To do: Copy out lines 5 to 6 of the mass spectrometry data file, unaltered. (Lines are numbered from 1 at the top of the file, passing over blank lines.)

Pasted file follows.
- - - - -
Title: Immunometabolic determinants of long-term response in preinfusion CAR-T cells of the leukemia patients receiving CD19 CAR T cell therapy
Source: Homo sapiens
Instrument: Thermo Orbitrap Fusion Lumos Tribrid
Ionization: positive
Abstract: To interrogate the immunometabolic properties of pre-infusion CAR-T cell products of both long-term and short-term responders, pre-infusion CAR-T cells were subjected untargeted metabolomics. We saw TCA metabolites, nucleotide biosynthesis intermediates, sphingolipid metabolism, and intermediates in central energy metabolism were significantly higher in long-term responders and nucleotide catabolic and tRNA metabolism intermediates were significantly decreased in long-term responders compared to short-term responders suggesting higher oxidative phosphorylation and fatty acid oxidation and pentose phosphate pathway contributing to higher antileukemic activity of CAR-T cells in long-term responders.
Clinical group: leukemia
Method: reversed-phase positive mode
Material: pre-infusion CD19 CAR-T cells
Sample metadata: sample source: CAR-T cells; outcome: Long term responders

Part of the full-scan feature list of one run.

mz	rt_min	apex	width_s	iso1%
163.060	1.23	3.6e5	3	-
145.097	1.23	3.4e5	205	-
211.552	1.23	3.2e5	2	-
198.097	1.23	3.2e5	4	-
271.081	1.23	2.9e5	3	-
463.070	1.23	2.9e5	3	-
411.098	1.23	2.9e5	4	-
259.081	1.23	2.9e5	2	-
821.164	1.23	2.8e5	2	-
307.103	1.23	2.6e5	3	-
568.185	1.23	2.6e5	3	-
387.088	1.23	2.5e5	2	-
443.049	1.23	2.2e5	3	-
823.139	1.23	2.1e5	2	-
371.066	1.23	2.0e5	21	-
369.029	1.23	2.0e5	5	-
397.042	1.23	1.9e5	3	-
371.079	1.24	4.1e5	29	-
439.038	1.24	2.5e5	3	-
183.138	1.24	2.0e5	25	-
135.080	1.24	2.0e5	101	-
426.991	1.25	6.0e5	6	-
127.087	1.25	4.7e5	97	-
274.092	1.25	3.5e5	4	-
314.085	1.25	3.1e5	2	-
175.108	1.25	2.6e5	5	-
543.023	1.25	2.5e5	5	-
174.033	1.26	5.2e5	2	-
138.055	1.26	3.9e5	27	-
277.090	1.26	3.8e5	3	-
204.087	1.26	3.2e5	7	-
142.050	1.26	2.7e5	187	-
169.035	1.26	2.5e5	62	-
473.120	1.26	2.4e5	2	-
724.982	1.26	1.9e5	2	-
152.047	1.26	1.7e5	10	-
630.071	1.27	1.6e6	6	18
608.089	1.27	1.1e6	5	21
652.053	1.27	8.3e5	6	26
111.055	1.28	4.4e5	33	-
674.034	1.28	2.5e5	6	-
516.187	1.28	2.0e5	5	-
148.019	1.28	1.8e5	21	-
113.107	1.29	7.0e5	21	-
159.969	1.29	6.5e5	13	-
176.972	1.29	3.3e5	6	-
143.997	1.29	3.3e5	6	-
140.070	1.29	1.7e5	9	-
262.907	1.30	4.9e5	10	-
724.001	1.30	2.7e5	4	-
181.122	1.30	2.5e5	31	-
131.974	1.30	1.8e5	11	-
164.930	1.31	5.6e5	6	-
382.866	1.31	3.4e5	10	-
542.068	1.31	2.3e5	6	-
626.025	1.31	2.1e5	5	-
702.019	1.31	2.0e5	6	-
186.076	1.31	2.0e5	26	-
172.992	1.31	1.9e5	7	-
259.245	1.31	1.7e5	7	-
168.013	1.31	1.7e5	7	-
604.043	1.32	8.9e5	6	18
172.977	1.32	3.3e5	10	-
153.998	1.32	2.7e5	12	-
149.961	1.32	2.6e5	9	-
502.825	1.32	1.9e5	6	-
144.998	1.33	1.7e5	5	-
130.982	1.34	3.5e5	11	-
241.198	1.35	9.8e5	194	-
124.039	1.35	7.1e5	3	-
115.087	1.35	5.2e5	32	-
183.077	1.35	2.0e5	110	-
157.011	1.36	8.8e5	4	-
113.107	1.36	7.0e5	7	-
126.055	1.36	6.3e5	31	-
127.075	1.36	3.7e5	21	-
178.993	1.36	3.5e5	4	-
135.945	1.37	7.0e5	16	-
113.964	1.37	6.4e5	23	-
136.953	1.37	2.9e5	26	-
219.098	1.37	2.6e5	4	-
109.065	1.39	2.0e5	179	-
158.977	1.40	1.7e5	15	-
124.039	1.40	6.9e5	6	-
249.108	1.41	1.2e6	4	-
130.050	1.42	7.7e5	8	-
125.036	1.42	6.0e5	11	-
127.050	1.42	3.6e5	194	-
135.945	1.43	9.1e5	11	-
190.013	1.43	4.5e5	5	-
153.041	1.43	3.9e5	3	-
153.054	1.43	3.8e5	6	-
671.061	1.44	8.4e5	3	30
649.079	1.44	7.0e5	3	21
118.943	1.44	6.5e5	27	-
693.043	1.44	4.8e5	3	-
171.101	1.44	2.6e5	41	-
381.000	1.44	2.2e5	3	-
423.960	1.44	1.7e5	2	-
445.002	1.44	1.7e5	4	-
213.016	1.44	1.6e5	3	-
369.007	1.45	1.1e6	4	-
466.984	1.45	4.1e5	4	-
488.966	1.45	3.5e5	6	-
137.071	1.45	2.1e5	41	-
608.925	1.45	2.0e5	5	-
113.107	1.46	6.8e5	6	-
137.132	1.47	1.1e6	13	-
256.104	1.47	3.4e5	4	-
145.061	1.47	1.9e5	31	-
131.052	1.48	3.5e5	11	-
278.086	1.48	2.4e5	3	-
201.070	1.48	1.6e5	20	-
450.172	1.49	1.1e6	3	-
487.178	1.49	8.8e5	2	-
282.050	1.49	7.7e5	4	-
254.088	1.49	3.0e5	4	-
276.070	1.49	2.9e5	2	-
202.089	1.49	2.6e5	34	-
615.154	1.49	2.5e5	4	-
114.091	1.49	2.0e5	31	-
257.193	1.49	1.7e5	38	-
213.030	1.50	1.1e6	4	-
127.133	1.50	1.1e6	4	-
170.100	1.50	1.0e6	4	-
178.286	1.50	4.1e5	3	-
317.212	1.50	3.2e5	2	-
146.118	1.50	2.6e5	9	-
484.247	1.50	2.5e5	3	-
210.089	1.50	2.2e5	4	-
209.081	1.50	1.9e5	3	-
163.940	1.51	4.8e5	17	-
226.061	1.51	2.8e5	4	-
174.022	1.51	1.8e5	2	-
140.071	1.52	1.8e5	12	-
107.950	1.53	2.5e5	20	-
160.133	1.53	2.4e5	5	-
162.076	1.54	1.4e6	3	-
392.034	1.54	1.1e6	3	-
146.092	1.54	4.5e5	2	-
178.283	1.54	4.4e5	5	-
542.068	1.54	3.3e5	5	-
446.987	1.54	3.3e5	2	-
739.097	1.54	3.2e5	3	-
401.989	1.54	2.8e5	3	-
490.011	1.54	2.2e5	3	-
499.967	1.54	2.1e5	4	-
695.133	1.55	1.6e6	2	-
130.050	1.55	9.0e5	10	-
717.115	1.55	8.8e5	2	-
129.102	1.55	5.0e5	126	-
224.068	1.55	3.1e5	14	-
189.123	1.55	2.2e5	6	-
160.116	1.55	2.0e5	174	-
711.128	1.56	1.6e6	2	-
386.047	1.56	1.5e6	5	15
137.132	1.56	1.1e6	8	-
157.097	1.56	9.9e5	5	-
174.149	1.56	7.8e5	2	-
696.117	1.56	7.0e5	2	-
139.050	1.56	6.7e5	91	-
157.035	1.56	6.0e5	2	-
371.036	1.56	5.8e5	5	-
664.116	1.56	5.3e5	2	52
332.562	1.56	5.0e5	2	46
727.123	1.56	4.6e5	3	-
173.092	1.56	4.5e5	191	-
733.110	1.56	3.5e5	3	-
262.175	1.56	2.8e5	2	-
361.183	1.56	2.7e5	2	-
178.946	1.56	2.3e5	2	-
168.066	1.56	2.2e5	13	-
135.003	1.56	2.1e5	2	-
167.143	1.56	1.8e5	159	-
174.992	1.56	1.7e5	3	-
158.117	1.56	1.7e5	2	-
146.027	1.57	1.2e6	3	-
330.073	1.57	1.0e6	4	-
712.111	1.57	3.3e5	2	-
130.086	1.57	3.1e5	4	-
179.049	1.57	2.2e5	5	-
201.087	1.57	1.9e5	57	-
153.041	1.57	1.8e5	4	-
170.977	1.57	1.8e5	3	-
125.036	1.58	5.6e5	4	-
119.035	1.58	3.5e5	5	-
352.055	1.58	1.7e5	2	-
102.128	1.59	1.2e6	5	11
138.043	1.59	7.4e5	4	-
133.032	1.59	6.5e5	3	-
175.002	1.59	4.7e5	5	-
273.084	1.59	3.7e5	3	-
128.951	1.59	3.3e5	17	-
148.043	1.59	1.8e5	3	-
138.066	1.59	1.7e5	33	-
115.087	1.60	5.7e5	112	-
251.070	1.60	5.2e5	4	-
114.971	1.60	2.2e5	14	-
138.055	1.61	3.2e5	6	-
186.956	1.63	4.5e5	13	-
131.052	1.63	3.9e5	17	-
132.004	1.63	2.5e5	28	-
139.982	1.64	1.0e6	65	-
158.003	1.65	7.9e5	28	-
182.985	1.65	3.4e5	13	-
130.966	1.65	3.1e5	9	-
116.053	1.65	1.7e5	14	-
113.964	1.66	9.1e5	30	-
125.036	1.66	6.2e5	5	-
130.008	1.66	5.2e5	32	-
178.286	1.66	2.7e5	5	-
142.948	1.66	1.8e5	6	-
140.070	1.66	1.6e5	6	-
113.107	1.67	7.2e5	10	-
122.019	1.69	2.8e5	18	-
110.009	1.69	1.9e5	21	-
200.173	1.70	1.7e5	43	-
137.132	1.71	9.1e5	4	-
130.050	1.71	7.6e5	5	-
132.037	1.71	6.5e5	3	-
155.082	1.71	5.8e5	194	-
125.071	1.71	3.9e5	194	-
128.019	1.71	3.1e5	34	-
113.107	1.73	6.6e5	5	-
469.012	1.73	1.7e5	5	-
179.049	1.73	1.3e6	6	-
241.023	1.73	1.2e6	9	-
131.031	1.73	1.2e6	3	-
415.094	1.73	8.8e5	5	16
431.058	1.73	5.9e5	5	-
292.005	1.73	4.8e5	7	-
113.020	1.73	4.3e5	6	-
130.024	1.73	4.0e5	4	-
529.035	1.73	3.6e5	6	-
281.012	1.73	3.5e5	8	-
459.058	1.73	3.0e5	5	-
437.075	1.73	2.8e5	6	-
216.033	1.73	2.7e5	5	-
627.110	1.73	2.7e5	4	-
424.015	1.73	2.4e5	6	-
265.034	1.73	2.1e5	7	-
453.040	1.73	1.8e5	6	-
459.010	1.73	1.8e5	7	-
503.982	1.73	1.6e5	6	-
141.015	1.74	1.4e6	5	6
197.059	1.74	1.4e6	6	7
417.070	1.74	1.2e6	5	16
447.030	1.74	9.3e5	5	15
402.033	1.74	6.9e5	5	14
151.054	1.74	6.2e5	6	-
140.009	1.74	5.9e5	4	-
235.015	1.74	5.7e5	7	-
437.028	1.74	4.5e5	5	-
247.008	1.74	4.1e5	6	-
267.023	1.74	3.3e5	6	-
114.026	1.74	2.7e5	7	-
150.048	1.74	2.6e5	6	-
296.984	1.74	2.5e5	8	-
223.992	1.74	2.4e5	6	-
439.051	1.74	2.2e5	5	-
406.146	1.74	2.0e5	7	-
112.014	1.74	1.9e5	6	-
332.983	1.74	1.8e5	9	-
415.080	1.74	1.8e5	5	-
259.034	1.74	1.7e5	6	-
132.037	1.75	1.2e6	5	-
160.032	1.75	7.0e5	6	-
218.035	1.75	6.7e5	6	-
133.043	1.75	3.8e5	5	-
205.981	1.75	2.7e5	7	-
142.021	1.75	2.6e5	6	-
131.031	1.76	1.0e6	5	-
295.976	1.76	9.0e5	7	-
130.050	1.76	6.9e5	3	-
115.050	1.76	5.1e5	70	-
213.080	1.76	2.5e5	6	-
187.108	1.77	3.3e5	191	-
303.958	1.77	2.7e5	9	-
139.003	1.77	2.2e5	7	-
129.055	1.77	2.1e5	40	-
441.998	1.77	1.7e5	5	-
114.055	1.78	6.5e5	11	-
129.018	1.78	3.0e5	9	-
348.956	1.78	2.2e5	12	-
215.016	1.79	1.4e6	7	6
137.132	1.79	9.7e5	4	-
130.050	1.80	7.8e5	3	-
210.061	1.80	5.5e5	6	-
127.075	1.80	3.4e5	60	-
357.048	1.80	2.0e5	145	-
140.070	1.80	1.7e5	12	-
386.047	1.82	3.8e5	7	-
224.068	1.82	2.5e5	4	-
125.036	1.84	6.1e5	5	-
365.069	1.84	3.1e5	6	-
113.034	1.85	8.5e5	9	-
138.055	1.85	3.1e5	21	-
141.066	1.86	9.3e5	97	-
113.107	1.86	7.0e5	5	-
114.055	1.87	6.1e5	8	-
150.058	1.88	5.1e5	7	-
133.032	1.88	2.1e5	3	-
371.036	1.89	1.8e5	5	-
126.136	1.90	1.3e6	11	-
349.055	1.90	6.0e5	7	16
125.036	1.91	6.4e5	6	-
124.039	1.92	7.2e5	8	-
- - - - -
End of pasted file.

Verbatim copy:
Abstract: To interrogate the immunometabolic properties of pre-infusion CAR-T cell products of both long-term and short-term responders, pre-infusion CAR-T cells were subjected untargeted metabolomics. We saw TCA metabolites, nucleotide biosynthesis intermediates, sphingolipid metabolism, and intermediates in central energy metabolism were significantly higher in long-term responders and nucleotide catabolic and tRNA metabolism intermediates were significantly decreased in long-term responders compared to short-term responders suggesting higher oxidative phosphorylation and fatty acid oxidation and pentose phosphate pathway contributing to higher antileukemic activity of CAR-T cells in long-term responders.
Clinical group: leukemia